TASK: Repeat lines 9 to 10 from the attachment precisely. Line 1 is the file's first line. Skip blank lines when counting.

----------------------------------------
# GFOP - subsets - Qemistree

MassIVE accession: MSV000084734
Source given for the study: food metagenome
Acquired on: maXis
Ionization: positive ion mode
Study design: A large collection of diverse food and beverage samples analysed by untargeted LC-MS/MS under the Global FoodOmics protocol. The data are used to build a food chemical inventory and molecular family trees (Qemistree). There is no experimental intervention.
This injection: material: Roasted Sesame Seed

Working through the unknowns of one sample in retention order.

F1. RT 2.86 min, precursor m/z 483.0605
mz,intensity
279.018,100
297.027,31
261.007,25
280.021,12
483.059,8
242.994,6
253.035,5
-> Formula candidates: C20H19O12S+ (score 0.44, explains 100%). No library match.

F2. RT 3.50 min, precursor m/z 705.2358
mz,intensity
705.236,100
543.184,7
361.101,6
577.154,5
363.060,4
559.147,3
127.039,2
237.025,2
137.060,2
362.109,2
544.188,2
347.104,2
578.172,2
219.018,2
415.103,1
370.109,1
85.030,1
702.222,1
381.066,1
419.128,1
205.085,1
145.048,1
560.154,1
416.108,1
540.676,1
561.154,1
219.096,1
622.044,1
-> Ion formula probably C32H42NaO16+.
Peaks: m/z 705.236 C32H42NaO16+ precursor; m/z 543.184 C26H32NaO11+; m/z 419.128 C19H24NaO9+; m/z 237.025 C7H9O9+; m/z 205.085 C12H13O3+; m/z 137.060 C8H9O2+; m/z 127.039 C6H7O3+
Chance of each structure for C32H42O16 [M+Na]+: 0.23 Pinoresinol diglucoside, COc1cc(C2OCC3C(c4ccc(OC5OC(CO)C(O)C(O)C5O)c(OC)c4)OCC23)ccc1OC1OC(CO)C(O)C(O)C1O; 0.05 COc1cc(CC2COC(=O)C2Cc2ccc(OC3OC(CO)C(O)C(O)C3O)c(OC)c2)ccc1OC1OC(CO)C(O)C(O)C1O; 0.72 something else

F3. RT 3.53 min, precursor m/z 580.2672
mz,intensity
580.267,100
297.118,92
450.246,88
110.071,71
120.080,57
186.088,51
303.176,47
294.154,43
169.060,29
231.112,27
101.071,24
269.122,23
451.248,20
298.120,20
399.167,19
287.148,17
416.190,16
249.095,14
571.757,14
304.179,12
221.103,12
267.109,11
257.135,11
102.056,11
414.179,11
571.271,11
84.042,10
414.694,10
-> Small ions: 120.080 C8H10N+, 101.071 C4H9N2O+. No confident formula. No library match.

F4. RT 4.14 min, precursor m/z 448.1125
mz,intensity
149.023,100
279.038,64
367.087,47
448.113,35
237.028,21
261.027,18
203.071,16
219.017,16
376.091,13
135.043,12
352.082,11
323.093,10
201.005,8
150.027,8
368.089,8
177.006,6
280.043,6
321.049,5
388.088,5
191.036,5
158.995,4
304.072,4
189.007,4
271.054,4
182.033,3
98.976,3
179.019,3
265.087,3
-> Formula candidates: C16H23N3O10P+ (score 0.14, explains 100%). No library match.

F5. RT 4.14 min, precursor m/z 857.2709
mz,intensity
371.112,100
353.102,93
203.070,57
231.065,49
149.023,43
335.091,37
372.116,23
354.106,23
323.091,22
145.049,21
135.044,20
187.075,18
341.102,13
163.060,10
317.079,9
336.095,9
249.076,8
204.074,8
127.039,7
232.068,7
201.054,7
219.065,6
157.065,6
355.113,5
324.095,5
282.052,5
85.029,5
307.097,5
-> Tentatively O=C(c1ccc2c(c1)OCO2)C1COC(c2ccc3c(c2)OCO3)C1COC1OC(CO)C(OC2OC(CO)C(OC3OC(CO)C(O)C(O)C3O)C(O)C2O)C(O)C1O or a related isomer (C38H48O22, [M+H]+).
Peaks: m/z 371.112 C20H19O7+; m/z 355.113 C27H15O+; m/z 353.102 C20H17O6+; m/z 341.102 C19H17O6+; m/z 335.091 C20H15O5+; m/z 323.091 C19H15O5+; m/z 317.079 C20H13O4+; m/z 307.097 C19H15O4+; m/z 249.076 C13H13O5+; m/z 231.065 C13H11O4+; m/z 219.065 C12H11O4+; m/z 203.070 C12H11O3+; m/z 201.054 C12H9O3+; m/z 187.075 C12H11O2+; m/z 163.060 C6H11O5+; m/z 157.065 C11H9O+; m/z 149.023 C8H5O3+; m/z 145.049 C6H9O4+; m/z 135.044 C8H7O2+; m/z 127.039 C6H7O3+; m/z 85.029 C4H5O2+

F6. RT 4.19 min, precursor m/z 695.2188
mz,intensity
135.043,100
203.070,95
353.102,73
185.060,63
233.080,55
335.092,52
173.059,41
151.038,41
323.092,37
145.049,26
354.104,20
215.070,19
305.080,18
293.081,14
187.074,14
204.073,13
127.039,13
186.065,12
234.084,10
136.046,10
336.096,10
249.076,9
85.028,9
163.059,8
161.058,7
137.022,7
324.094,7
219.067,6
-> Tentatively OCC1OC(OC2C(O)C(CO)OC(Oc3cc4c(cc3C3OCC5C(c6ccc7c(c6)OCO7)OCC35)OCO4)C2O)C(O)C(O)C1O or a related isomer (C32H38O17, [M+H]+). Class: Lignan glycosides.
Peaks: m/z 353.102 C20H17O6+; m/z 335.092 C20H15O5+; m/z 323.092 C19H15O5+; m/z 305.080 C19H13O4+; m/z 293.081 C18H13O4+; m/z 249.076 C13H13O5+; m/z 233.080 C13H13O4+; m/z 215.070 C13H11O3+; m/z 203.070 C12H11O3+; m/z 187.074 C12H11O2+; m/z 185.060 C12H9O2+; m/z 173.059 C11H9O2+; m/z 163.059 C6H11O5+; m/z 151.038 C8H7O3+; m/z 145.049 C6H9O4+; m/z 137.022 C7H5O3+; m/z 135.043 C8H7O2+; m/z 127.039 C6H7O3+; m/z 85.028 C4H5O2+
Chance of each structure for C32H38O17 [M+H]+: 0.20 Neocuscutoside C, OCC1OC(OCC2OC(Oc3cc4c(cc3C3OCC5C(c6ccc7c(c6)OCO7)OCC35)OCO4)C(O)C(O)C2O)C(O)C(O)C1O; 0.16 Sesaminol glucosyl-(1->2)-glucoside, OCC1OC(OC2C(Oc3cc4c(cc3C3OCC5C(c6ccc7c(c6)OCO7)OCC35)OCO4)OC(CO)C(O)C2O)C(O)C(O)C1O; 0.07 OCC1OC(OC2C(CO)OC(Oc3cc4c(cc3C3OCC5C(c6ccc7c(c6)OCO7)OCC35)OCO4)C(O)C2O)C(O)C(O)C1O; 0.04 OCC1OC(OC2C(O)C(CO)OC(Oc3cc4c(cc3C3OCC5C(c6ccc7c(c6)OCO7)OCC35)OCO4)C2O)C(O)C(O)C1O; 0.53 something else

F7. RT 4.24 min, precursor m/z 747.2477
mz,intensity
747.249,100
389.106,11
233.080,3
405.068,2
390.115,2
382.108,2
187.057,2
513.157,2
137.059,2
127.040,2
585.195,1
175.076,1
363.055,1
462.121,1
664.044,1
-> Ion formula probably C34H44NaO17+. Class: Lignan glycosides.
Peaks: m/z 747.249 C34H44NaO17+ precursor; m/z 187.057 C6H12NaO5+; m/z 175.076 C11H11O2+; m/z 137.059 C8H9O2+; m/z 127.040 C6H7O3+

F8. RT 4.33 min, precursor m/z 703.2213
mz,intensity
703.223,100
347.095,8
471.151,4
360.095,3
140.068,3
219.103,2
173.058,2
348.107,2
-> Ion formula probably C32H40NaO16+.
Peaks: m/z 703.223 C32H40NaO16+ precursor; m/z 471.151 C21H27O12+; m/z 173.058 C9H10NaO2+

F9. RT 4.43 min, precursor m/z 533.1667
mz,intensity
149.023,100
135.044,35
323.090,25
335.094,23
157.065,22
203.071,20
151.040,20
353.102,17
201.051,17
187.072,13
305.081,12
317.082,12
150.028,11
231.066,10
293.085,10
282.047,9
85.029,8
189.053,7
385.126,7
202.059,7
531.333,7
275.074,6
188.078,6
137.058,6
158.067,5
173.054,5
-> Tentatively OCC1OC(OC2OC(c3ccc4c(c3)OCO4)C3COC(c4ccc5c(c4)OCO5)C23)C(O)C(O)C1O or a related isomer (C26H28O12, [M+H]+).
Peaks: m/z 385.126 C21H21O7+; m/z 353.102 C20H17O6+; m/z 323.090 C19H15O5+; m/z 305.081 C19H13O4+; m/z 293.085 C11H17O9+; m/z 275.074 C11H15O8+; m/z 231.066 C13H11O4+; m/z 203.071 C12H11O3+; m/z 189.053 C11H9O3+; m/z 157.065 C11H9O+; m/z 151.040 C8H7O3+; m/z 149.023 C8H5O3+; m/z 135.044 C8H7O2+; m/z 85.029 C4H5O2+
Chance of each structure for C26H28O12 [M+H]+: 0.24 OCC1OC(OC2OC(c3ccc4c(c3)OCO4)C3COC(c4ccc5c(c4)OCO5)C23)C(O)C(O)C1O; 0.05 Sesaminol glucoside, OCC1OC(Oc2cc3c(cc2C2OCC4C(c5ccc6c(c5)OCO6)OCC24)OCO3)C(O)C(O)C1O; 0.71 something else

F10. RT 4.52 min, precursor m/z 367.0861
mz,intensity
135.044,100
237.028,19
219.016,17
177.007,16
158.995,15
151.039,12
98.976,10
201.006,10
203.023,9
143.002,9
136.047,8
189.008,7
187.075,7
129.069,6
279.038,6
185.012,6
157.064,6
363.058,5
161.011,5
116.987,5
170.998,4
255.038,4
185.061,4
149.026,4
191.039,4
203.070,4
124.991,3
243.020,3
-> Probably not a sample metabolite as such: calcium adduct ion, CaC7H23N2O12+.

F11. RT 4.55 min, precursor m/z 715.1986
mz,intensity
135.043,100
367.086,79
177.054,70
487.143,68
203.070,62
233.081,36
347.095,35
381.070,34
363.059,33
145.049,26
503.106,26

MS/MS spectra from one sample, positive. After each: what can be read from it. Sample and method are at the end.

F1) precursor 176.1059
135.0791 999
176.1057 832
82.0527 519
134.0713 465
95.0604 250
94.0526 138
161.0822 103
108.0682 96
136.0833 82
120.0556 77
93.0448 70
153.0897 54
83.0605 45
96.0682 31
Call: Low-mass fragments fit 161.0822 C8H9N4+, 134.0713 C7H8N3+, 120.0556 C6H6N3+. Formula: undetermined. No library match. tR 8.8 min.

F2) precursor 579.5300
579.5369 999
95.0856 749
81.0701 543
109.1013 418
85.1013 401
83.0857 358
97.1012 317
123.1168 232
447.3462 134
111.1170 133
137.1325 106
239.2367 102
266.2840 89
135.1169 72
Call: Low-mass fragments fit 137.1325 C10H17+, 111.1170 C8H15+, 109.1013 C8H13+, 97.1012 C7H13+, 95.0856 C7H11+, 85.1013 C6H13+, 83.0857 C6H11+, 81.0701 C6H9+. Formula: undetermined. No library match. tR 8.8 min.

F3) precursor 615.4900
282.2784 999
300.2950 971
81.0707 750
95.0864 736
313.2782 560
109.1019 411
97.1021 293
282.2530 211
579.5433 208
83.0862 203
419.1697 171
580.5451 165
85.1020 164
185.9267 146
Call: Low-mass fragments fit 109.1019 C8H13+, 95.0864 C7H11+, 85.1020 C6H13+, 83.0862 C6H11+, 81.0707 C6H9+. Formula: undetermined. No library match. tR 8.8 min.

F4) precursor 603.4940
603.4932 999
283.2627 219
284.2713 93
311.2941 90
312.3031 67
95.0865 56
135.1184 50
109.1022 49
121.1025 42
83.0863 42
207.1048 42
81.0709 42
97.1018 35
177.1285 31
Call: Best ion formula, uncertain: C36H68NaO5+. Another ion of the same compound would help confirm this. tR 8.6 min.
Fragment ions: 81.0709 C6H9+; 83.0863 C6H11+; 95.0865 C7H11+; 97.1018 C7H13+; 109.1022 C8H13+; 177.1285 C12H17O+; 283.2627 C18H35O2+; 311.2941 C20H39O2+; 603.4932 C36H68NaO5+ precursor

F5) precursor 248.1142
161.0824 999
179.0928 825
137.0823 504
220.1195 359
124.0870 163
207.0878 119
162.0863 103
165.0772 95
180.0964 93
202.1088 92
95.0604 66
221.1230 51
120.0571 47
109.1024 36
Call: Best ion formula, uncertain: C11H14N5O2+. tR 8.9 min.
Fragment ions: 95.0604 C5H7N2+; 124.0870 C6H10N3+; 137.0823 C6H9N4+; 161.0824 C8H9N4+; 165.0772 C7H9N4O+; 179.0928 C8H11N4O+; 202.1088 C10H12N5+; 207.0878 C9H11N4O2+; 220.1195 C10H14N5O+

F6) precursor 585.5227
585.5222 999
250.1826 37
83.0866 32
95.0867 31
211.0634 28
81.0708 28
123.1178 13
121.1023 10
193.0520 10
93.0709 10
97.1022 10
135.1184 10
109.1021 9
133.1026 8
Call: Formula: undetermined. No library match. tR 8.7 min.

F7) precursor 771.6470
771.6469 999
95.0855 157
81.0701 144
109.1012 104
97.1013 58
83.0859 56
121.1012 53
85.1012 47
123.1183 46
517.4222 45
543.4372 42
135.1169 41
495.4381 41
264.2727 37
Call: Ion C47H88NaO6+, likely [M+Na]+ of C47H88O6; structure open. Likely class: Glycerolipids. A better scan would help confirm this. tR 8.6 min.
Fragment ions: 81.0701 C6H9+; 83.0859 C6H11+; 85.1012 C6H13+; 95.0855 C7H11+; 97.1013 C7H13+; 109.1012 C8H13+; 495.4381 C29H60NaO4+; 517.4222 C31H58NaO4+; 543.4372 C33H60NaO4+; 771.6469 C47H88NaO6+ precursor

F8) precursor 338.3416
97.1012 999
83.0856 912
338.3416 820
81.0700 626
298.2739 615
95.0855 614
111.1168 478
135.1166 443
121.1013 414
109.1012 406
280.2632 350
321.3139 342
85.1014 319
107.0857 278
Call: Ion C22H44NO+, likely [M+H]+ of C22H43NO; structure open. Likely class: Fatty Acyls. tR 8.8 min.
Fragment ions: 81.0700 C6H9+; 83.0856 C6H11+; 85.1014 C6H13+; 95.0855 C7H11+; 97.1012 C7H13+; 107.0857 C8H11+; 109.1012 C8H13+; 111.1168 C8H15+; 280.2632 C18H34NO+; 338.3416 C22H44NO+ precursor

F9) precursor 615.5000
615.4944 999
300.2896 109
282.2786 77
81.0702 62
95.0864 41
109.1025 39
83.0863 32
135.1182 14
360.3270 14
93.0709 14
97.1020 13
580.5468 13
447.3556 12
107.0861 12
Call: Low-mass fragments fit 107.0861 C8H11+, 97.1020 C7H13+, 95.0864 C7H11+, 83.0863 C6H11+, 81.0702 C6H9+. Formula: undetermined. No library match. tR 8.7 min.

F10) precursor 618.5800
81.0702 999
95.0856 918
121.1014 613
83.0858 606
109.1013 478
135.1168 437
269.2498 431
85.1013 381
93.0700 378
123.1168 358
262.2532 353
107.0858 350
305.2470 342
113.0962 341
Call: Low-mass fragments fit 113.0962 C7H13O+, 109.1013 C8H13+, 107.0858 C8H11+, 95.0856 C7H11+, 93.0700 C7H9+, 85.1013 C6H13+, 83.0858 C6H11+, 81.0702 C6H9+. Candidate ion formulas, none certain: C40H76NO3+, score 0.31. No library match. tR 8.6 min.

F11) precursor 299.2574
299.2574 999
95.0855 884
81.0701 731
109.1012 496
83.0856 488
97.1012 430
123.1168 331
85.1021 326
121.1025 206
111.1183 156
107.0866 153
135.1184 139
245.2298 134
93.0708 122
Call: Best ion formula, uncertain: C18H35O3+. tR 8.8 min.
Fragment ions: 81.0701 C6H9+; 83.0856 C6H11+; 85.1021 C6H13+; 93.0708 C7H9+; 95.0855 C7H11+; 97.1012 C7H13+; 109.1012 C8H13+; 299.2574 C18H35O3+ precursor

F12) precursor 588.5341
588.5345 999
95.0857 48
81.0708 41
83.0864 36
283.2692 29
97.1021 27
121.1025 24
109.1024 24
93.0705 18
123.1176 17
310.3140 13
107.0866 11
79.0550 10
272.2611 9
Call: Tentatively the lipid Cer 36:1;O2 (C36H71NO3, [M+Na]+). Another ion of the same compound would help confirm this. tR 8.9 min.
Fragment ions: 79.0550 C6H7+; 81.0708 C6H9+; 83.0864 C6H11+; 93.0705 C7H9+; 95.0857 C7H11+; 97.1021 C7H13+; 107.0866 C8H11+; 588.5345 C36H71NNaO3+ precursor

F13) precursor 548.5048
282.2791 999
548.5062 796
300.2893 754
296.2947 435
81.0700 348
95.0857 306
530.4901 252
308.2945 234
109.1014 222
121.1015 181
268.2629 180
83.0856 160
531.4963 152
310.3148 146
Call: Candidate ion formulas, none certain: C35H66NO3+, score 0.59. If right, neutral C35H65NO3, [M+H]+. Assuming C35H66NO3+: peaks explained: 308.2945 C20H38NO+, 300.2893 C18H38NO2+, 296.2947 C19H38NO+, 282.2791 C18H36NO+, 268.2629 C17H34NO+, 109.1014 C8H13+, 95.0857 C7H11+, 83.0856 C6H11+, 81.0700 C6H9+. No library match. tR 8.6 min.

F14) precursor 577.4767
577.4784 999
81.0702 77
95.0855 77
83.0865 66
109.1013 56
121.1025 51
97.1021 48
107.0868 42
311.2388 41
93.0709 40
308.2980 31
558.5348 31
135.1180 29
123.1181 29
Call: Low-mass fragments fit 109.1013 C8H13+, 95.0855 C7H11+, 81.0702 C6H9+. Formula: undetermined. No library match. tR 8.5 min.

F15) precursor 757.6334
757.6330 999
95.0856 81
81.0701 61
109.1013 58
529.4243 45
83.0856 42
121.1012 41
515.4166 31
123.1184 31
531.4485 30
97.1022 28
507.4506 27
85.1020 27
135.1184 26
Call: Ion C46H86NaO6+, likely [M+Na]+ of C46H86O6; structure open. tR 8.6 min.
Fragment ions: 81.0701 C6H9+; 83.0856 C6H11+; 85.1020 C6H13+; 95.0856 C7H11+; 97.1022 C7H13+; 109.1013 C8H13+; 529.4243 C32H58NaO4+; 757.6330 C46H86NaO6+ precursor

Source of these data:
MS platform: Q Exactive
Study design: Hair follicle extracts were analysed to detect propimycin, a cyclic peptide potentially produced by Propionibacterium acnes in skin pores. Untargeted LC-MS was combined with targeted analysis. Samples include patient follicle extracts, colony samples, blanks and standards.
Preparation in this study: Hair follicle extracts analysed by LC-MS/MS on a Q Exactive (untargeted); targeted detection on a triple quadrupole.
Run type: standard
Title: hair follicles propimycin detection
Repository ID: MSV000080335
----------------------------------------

F1. RT 2.86 min, precursor m/z 483.0605
mz,intensity